Dispatches from the Potomac#39 | Critical Race Theory

This is a translation of an article originally written in November 2021 for publication in the January 2022 edition of the Marubeni Group Magazine, M-SPIRIT.

Washington D.C. Office General Manager, Marubeni America Corporation    Yoichi Mineo

Overturning the conditions of the election

At the beginning of November 2021, there was a governor’s election in the state of Virginia where I reside. The duel was between the Democratic candidate who is experienced, well-known & well-connected with the government, and has experience as a former governor, and the Republican candidate who is a former top executive from an investment fund and who has no prior political experience. Up until a month and a half ago, everyone believed that it would be an overwhelming victory for the Democrats. But from the latter half of September, the tide turned, and right before the election day, the favorability ratings for the candidates reversed slightly. And as it turned out, the Republication candidate ended up winning the election.

One of the reasons that was raised for the Democrats losing the election was the opposition of parents to the Democratic-supporting teachers who have been teaching “Critical Race Theory” in schools. In the state of Virginia where Democrats are strong, what is this “Critical Race Theory” which provoked such antagonism to completely overturn the election conditions?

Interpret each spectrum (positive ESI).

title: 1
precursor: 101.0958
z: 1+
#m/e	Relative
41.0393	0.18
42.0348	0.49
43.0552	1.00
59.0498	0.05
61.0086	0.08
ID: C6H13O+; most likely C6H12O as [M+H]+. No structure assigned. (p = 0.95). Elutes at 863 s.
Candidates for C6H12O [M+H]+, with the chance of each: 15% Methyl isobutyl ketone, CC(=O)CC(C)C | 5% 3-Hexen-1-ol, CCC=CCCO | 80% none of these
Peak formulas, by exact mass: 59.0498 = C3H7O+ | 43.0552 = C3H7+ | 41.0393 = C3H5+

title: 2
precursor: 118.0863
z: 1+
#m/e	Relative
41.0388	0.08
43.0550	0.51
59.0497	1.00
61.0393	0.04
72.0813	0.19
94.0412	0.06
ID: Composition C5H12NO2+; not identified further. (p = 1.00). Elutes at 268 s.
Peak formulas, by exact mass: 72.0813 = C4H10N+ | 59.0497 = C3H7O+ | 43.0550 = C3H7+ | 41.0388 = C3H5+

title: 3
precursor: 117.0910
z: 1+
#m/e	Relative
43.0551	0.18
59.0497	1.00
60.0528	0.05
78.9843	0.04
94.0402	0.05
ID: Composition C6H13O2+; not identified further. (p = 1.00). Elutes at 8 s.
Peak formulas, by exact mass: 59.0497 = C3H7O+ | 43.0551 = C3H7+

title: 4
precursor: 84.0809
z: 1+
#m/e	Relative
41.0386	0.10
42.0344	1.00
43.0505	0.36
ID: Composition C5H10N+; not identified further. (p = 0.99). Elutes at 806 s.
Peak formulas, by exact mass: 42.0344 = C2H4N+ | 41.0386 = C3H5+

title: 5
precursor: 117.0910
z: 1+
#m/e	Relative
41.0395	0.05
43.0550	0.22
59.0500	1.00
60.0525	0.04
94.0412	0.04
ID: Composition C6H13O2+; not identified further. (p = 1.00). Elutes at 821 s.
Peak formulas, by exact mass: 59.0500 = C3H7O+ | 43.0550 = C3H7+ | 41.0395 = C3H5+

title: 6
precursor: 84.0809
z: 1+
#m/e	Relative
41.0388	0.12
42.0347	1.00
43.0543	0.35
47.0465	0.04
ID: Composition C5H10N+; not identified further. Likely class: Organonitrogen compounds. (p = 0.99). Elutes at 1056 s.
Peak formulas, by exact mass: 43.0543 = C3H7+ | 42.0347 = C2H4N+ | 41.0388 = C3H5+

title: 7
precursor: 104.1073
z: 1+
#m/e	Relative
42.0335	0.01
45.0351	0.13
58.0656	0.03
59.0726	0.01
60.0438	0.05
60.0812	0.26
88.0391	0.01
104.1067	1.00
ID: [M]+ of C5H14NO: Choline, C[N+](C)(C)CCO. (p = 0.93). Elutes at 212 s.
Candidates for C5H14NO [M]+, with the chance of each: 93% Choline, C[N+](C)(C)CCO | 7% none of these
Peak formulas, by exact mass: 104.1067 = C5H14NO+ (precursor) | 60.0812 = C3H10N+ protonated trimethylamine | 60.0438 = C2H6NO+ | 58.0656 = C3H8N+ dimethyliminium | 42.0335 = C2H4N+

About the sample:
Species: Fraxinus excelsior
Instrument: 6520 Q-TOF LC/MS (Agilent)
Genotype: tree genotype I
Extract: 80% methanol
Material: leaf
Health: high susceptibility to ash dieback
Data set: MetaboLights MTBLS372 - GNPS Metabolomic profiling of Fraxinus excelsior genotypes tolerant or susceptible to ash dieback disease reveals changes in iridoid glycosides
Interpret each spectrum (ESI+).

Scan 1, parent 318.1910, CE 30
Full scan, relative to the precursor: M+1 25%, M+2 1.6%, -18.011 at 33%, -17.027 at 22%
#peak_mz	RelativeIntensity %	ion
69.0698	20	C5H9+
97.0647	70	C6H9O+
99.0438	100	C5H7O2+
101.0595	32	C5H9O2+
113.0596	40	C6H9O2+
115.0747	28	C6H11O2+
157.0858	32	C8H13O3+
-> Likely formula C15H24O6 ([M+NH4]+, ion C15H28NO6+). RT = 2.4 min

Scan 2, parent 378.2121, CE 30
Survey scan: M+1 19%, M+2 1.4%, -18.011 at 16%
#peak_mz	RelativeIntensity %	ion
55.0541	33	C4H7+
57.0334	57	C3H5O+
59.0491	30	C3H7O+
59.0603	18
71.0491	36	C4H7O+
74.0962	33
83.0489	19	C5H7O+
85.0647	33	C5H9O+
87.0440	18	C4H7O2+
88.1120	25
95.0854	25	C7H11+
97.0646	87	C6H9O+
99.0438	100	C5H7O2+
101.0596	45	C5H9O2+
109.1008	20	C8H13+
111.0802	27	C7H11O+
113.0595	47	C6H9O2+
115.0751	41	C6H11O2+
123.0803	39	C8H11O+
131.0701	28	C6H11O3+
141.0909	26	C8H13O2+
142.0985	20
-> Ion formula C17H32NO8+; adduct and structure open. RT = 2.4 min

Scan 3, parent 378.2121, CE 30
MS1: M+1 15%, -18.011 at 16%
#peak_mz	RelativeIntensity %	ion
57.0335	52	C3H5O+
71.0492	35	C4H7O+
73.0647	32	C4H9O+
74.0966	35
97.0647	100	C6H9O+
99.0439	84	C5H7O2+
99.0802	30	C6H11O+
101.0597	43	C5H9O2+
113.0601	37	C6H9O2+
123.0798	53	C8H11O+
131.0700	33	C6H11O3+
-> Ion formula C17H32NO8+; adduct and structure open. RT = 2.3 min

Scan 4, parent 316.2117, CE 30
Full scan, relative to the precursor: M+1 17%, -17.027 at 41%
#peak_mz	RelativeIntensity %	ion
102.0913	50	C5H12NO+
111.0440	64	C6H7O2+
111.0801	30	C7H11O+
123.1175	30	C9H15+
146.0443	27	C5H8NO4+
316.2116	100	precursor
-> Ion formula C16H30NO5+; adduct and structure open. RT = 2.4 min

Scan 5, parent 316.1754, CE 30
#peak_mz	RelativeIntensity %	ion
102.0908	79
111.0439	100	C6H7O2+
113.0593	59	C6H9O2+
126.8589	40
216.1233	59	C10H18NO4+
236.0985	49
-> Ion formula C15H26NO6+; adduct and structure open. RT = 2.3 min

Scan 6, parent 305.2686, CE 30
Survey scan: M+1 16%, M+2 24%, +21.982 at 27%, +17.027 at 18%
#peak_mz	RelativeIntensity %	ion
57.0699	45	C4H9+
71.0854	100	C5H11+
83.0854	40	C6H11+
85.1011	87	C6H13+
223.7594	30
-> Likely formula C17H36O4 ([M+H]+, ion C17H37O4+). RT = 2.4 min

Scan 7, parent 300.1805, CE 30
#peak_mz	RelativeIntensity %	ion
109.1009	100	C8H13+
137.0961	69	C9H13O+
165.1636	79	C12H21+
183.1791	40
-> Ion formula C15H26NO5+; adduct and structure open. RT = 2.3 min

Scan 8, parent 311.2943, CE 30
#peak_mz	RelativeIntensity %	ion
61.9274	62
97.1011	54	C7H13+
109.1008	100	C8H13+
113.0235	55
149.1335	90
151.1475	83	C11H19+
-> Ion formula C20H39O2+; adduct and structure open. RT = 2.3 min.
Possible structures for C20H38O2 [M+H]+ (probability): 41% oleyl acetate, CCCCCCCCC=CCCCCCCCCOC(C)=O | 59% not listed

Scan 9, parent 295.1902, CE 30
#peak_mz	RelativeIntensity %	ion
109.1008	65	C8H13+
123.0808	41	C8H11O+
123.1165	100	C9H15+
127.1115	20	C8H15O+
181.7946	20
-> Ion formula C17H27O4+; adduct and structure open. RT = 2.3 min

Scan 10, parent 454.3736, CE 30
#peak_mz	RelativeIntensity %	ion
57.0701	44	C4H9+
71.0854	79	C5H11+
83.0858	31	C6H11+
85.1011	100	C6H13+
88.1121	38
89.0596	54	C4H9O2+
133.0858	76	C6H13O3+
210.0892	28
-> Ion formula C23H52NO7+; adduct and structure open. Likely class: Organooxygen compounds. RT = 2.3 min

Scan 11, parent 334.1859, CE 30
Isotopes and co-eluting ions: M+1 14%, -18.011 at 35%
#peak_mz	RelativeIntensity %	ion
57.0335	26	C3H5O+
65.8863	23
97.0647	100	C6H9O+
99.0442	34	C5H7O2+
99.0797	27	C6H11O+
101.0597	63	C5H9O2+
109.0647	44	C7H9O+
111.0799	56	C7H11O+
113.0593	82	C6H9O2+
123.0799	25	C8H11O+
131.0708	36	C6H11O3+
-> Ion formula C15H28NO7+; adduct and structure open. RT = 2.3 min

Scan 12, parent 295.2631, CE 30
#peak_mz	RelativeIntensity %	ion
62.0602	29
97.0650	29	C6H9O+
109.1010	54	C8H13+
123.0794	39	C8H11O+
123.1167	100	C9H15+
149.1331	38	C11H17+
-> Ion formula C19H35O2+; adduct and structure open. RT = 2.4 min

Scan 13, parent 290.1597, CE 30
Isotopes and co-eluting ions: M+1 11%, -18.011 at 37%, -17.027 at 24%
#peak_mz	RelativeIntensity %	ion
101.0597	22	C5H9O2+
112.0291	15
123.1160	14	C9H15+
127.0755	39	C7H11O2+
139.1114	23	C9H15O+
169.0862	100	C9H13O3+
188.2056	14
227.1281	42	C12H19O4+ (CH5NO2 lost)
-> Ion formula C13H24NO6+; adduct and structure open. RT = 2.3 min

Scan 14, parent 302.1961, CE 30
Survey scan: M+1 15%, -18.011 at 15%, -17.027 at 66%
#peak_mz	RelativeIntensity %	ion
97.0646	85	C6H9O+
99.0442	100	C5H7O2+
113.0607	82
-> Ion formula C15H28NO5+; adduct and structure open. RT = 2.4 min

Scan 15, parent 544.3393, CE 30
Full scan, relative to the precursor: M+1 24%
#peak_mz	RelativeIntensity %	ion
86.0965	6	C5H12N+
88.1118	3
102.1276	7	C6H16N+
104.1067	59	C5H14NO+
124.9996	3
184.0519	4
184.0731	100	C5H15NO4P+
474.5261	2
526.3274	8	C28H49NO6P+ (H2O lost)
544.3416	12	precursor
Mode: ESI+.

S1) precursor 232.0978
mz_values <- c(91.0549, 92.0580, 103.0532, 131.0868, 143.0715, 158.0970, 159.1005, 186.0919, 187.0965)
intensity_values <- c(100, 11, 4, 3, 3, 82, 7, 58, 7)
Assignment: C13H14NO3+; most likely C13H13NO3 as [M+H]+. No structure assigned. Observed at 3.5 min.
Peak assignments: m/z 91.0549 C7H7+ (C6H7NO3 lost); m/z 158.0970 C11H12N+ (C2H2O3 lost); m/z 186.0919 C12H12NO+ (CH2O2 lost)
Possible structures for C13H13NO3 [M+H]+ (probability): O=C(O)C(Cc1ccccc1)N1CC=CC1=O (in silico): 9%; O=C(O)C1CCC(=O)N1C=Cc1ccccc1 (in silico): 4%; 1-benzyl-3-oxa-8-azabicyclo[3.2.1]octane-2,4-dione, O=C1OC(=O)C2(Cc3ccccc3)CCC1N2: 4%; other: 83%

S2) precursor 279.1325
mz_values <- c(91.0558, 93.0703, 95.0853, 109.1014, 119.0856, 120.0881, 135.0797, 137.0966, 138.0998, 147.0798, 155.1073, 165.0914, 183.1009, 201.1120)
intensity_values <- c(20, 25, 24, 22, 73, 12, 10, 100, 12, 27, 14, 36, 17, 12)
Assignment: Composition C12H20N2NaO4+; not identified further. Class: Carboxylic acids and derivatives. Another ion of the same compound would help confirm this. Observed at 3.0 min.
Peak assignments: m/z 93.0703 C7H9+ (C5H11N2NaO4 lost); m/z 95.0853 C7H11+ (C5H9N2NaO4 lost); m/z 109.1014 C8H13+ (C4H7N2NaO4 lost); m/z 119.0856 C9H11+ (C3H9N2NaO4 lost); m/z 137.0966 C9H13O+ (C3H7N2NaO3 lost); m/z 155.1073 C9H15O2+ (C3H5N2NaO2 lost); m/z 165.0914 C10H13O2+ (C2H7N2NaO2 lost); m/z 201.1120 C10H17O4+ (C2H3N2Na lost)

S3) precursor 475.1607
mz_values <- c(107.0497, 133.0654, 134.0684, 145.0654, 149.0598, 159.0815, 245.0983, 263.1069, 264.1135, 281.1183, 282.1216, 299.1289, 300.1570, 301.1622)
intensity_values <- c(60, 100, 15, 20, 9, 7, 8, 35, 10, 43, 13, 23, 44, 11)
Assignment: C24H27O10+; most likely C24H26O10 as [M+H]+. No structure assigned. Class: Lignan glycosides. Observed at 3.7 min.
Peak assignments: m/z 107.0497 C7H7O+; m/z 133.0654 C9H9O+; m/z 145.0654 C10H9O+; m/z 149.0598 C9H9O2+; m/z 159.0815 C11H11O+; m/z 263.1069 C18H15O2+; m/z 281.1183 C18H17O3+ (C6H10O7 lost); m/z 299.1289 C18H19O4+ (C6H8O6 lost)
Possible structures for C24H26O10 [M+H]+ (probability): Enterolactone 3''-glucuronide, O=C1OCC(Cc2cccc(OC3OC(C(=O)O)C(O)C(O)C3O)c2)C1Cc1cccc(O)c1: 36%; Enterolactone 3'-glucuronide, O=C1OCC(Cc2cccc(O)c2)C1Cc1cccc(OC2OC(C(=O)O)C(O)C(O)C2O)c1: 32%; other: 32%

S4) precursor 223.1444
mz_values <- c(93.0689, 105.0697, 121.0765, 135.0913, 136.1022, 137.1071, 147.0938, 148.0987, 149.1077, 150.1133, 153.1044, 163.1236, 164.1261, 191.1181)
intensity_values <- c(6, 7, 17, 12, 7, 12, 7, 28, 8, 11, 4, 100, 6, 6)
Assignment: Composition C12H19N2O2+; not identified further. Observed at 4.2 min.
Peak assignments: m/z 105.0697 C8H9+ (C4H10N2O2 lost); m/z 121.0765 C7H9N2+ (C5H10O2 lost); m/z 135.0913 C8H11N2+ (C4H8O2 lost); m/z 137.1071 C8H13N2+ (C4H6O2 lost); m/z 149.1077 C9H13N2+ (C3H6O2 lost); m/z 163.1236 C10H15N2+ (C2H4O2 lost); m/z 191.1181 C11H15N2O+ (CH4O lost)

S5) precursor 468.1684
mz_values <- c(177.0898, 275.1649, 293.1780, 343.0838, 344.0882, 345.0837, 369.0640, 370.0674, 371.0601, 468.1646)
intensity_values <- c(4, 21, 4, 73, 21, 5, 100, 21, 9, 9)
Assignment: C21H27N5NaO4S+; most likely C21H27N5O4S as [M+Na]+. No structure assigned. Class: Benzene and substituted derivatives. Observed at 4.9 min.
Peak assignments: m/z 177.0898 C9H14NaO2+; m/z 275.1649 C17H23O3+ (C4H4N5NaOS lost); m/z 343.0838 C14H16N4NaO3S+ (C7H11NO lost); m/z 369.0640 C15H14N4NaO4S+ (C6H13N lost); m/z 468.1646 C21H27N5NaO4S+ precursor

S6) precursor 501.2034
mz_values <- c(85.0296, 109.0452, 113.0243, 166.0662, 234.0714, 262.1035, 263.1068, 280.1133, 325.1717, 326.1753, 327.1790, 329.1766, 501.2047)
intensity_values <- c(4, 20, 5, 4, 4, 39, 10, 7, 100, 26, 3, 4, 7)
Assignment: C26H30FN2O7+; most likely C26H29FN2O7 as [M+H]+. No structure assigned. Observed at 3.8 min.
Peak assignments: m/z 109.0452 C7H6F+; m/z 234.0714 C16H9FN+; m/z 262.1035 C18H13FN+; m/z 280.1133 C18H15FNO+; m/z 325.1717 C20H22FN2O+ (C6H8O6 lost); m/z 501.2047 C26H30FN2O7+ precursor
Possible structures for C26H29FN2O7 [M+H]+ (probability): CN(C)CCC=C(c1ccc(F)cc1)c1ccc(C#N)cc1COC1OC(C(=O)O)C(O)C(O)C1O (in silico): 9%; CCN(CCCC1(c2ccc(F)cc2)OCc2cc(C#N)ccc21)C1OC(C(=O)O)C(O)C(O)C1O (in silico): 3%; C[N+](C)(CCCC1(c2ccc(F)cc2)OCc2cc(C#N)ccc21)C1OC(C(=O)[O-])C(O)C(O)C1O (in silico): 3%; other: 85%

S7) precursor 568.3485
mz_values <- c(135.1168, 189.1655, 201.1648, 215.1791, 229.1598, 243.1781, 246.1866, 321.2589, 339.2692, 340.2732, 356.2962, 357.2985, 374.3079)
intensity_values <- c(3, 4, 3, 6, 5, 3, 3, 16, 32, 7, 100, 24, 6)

As a general description, it is a theory that race as a concept is not something decided by nature through a person’s skin color, hair type, facial features, or other physical characteristics, but rather is an artificial construct by a people forming a society aimed at oppressing and exploiting a certain group of people.

Under this theory, a prejudiced society that has “constructed” race with the aim of discrimination will not be able to solve the problems of discrimination rooted in its society with its laws and policies. One example that has been raised is the 1954 Supreme Court decision of the case Brown v. Board of Education. This decision overturned the Kansas state law which allowed the racial segregation in the education of African American students from white students (African American students were removed from white classrooms), but there is a theory that what was happening in the background was the concern of rioting by the African American military veterans who fought for the US in World War II and the Korean War, to protest against the classroom segregations. Through the decision of that case, the problem of racial segregation in the classroom was solved on the surface, but the assumption that “African Americans will riot” which it was based on (precisely an act of “constructing” race), will not be solved by law or court decisions. In order to solve this issue, the public needs to understand the root of racism. This is what the people that advocate this theory declare. Furthermore, as a specific method for developing an understanding of the root of racism, early education on this topic is thought to be justified.